These African-American women are revitalizing Detroit’s design scene


Design is thriving in Motor City: According to a 2018 report by the nonprofit Design Core Detroit, architecture and interior design in the city’s metropolitan area were $ 489.6 million and $ 148.6 million, respectively, and the overall design industry was growing by 15 percent in 2012 and 2016.

The co-founder of Rivet Design Collective, Clarinda Barnett-HarrisonCourtesy Rivet Design Collective

With growth come new opportunities – but as an urban planner Clarinda Barnett-Harrison notes that Detroit’s rapid growth sometimes doesn’t reflect the city’s diversity. Her vision for the city includes designers and architects of color projects that affect the aesthetics of their communities.

To accomplish this, Barnett-Harrison worked with a local interior designer Tiffany Cobb Establish Rivet Design Collective, a multicultural organization promoting networking events for the city’s diverse designers and creatives. “What Tiffany and I are doing is debunking the notion that these professionals are not available,” says Barnett-Harrison. “We can really shed some light on people who have been here and done the job and can be part of the redesign of the city of Detroit.”

As part of Design Core Detroit’s Month of Design series, the collective will host a panel on Multicultural Design in a Resurgent City on September 11 at SpaceLab Detroit, a collaborative workspace for architects and color designers in the city’s financial district. Local architect Cobb is featured in the discussion, which highlights the contributions of Detroit’s various design talents Chandra Moore and designer Loretta Crenshaw, Jeanine Haith and Danae Stop it.

Chandra Moore

Architect Chandra MooreCourtesy Rivet Design Collective

For Moore, who honors the architectural profession on the jury, she says because there aren’t many like her – nationwide only 464 of the 2,293 licensed African American architects are women, according to the Directory of African American Architects-sponsored directory from the University of Cincinnati . “There is no silver bullet to come here,” she says. “But if you stick with it, you will succeed.”

Organizing the Month of Design series, Design Core Detroit was founded in 2010 by the College for Creative Studies to promote the city’s burgeoning design industry – and the role design can play in boosting the local economy. The nonprofit also helped Detroit earn the 2015 UNESCO City of Design award – the only American city to receive the award.

Why Detroit? “We’re not surprised when people are surprised,” says Olga Stella, CEO of Design Core. She suggests that a resilient design community in Detroit has strengthened the automotive and information technology industries, and that residents may not realize how much design adds value and attracts new businesses to the city. “When we were selected, the other cities on the network and UNESCO staff felt that there was something valuable to be found in why design is making a difference in revitalizing Detroit,” she explains.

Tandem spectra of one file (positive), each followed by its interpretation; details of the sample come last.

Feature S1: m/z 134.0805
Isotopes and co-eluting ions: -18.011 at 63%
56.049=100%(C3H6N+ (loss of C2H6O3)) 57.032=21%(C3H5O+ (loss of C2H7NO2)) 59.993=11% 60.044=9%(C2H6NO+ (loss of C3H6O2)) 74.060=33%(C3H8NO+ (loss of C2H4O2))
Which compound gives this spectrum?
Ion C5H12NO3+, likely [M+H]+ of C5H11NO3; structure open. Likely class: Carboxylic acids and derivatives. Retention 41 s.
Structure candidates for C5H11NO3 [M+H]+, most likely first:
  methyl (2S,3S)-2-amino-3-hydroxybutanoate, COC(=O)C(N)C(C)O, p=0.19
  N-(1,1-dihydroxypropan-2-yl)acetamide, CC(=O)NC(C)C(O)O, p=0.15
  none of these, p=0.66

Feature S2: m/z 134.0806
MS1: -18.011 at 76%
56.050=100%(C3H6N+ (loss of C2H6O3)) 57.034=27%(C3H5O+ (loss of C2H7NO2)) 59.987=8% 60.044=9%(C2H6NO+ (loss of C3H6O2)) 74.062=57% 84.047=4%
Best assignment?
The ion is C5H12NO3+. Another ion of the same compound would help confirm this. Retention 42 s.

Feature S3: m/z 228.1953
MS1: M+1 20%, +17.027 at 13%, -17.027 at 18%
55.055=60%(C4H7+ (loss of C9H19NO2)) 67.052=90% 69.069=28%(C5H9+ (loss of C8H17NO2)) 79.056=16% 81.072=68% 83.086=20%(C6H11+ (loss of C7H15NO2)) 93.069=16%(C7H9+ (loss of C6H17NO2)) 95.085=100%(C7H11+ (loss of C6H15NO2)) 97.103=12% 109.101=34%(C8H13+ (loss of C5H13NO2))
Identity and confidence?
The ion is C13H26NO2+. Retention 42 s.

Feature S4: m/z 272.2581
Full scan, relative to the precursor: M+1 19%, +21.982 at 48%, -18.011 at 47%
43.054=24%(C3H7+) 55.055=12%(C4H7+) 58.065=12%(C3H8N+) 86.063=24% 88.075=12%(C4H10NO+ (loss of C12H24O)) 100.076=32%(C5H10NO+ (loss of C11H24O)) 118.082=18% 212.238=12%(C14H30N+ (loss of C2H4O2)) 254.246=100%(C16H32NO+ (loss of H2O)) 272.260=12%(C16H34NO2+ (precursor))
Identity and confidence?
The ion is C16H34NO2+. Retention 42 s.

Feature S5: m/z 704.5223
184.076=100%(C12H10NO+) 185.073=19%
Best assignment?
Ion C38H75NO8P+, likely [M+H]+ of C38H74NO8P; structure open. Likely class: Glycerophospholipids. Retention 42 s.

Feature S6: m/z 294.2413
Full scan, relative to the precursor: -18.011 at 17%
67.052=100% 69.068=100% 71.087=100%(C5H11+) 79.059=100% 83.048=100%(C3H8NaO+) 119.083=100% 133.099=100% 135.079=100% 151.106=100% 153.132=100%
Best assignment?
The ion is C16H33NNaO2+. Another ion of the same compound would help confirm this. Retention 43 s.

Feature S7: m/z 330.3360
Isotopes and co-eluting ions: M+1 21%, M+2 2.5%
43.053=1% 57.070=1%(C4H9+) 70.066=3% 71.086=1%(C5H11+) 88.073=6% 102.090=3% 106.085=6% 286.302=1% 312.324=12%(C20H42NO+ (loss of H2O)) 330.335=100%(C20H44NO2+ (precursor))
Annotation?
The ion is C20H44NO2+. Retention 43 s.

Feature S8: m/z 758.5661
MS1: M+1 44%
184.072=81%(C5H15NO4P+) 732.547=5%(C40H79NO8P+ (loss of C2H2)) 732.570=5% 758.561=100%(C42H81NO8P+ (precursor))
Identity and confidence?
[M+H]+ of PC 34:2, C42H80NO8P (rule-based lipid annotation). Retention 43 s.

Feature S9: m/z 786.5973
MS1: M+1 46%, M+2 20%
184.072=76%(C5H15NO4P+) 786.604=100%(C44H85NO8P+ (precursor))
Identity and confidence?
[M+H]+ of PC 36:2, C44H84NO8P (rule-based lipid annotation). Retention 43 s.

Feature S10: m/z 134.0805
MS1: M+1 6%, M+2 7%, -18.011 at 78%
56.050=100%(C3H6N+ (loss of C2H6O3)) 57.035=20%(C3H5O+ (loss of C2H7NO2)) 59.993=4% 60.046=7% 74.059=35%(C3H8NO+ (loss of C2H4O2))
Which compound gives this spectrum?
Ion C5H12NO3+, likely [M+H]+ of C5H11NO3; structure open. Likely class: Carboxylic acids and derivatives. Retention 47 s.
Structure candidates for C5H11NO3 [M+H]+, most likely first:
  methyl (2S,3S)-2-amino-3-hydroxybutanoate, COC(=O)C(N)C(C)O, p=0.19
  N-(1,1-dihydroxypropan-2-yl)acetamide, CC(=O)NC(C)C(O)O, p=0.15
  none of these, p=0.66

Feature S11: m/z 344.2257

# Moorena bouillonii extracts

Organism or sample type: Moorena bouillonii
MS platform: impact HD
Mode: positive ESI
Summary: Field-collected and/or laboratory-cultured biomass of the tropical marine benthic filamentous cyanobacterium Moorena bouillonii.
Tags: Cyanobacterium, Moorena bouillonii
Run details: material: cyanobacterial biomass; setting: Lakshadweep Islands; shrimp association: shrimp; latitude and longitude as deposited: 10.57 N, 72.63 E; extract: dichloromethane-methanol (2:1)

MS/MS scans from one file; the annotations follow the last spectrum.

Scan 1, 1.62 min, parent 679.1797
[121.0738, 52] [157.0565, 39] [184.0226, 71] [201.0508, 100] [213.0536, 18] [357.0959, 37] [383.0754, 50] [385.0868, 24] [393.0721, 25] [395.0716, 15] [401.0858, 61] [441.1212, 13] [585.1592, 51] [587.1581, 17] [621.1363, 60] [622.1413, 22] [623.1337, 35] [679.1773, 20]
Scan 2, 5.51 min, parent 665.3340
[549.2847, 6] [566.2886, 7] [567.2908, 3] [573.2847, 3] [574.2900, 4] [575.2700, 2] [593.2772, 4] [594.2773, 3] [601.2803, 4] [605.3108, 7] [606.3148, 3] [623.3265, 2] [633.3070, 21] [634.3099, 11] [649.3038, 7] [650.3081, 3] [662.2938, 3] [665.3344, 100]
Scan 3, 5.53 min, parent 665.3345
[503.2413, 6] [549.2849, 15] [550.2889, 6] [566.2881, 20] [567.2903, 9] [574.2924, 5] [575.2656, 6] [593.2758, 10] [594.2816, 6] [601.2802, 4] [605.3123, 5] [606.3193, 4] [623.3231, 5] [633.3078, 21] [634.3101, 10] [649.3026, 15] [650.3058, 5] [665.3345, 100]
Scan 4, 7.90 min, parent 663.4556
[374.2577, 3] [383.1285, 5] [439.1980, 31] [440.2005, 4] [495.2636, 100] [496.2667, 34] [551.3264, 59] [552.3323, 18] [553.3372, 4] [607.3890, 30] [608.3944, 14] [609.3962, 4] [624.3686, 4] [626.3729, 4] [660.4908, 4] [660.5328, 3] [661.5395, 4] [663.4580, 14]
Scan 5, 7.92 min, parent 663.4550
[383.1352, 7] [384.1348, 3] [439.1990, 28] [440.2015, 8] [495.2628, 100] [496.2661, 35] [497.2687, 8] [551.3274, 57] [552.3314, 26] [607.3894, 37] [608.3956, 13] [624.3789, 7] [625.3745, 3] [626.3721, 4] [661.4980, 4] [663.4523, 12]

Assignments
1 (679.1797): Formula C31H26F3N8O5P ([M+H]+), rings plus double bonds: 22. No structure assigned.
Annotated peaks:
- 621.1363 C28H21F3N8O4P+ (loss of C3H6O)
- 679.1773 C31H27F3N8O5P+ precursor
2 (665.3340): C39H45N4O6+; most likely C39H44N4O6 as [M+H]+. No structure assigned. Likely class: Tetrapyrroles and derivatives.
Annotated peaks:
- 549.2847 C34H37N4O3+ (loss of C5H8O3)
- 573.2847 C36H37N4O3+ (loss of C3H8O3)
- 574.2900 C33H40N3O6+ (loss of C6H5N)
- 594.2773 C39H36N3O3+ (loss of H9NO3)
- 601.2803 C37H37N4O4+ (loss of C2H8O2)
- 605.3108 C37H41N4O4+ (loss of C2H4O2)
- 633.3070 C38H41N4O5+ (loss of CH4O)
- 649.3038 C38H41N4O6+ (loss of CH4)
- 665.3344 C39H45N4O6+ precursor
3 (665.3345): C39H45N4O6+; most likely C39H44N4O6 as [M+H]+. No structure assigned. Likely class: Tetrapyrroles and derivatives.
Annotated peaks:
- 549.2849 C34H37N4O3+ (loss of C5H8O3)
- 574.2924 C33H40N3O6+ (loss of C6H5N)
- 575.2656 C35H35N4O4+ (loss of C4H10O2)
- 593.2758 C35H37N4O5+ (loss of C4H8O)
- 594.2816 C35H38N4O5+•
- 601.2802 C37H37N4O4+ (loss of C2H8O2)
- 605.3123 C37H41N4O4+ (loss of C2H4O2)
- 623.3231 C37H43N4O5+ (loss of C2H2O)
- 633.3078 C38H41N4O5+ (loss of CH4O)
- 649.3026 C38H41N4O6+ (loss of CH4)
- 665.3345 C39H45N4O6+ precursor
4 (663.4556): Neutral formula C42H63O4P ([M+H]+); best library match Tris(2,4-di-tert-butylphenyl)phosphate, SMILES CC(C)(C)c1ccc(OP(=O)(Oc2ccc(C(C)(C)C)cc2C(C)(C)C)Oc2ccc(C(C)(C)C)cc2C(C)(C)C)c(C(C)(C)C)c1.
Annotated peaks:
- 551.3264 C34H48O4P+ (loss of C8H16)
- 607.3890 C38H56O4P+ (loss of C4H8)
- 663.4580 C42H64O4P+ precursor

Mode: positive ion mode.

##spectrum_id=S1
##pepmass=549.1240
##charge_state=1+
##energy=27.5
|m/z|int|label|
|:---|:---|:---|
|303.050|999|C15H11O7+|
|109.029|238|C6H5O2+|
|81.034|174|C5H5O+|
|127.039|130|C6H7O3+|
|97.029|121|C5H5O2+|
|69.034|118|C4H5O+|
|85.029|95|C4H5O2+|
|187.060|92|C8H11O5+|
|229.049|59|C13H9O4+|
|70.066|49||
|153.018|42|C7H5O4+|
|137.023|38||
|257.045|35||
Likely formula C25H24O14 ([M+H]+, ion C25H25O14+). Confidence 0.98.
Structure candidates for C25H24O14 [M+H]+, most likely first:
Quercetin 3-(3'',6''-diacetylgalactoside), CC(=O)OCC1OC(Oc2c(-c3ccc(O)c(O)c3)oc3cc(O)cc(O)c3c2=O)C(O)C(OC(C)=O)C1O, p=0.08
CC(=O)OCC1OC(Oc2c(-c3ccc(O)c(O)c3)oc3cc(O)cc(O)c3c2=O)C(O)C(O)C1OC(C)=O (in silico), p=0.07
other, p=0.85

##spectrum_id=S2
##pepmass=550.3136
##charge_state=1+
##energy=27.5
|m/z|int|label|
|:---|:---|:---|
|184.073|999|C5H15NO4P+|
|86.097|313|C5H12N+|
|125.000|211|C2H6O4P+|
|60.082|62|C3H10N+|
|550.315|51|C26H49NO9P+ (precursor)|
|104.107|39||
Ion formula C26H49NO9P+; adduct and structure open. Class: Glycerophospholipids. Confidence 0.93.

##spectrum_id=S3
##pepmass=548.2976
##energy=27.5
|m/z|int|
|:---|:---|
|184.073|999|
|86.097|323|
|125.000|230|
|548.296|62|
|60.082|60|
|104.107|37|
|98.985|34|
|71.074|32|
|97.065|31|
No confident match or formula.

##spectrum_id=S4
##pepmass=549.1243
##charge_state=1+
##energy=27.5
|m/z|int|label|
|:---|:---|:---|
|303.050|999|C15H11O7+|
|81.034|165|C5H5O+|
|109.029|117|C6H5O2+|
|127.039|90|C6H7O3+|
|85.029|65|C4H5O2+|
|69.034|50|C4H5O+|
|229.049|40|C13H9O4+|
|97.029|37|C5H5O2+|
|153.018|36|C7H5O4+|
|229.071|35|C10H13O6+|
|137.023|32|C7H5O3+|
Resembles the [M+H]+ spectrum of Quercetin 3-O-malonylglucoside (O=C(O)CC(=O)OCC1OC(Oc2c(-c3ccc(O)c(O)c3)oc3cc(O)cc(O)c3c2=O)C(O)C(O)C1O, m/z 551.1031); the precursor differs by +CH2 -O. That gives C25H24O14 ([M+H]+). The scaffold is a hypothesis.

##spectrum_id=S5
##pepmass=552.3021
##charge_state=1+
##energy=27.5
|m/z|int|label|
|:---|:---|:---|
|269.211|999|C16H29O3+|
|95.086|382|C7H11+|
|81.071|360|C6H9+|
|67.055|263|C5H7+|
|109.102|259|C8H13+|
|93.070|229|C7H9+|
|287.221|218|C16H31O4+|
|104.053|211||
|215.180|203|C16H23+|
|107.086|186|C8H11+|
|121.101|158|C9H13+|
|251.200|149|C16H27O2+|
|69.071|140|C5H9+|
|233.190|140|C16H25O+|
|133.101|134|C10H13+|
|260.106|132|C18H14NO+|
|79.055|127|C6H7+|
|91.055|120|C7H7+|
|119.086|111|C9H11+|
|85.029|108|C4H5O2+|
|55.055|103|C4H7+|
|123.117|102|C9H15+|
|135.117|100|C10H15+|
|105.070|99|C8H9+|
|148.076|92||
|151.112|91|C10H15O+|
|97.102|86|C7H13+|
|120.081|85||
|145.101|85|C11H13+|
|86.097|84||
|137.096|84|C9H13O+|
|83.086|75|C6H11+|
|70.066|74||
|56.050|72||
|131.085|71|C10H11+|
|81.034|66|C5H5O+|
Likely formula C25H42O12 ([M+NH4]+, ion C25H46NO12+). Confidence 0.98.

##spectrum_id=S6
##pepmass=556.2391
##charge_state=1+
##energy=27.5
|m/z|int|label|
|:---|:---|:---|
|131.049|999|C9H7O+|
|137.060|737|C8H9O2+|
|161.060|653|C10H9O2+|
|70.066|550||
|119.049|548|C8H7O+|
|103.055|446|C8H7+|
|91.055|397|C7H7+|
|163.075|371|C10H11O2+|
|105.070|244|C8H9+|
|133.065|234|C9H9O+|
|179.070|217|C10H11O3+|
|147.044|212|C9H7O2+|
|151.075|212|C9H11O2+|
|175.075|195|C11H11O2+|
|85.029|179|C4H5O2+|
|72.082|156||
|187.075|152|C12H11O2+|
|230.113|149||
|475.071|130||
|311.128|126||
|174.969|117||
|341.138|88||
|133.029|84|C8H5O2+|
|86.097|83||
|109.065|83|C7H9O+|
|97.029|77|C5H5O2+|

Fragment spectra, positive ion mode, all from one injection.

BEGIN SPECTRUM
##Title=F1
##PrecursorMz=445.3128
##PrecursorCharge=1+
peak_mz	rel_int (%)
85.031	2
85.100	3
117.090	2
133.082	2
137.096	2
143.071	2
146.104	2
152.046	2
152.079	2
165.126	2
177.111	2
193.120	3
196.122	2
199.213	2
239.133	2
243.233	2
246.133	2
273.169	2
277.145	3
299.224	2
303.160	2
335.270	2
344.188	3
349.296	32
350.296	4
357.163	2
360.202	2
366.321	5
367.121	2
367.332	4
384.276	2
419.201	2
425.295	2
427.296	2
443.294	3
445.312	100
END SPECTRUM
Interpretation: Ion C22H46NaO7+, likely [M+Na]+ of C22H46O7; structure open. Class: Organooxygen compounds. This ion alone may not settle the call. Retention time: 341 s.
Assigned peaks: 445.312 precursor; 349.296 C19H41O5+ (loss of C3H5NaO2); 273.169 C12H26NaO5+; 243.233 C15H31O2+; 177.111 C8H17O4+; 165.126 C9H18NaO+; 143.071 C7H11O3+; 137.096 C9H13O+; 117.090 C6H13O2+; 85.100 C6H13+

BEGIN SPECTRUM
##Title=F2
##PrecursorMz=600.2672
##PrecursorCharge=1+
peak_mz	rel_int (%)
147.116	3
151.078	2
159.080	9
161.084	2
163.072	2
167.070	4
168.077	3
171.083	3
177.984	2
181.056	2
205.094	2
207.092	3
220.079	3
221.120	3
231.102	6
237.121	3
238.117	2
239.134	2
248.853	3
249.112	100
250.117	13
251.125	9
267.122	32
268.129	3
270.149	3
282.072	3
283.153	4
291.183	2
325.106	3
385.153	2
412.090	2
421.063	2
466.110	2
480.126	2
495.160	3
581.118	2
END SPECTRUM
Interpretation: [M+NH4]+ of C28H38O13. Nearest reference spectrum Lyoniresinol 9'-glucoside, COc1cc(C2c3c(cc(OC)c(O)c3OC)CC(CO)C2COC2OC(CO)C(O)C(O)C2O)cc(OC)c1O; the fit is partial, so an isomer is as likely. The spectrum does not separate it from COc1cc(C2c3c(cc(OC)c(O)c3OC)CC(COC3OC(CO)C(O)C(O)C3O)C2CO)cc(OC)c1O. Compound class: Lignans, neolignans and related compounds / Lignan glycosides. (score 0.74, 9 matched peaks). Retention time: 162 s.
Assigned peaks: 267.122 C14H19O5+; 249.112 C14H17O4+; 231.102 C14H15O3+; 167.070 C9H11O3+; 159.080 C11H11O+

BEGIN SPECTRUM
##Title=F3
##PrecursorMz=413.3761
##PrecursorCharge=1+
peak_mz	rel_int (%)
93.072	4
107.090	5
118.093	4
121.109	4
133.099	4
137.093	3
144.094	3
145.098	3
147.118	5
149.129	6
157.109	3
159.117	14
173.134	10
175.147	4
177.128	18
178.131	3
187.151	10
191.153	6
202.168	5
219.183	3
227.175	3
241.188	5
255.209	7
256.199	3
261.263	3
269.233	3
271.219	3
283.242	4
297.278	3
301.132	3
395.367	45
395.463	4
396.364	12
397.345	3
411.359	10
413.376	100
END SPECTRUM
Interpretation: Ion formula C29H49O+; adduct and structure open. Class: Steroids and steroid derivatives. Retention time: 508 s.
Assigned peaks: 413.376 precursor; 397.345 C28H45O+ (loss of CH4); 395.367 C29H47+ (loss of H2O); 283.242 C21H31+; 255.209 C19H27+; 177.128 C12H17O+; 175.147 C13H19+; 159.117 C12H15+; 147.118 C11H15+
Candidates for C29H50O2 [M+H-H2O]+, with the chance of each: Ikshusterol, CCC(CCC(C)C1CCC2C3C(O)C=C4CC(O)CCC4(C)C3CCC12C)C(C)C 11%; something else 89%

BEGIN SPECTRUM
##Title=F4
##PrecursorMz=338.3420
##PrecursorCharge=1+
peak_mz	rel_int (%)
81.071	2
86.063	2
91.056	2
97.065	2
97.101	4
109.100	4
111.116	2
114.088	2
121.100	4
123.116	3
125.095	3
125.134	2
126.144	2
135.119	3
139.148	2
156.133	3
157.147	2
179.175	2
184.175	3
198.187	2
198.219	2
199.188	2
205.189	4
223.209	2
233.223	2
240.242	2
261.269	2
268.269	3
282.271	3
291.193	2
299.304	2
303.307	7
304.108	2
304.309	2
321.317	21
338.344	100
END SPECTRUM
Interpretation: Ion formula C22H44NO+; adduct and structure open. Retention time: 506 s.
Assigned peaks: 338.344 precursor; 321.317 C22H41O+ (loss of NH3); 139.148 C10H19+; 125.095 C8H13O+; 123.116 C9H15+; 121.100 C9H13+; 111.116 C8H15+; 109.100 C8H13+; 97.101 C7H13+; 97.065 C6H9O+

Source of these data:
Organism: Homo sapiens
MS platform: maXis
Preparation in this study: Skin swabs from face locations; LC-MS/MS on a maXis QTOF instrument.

In naming Detroit as the City of Design, UNESCO recognized both the city’s past and its promise: “With its industrial past, Detroit has established itself as the cradle of American modernist design and the global hub for productive designers, including Eames, hill, Saarinen and Yamasaki, ”According to the UNESCO website. “The design industry was a driver of urban renewal in the city and is now a major employment and economic engine, employing more than 45,000 people and generating $ 2.5 billion in wages.”

Tiffany Cobb

Tiffany Cobb, co-founder of Rivet Design CollectiveCourtesy Rivet Design Collective

There is also a rich history of African American designers in Detroit that Crenshaw would like to highlight during Rivet’s panel discussion. She quoted the gallery owner Dell Pryor As a trailblazer and mentor, she is looking forward to speaking with Haith, one of her mentees, about the panel next month.

Crenshaw says she has seen a surge in African American designers over the past five years – a change she finds encouraging. “I don’t see them as competition,” she says. “I see them as people I’m proud of, who are happy that they are doing well and who bring new ideas.”

Co-worker Haith said it was Crenshaw’s encouragement that helped her leap in confidence, and when she left her career at Ford Motor Company in 2007 to devote herself to interior design, it becomes a “full circle moment” be to talk about panel together. As someone who has benefited from close mentorship, Haith is happy to set up a self-help group with other African-American women – and hopefully to become a mentor for someone else.

“The design contains voices and faces in color,” says Haith. “There are opportunities out here for us to influence the Detroit rebirth.”

“Multicultural Design in an Emerging City” will take place on Wednesday, September 11th at 6pm at SpaceLab Detroit (607 Shelby Street, 7th floor). Register here to participate. Design Core Detroit’s Design Month 2019 is available here.


Dusty Kennedy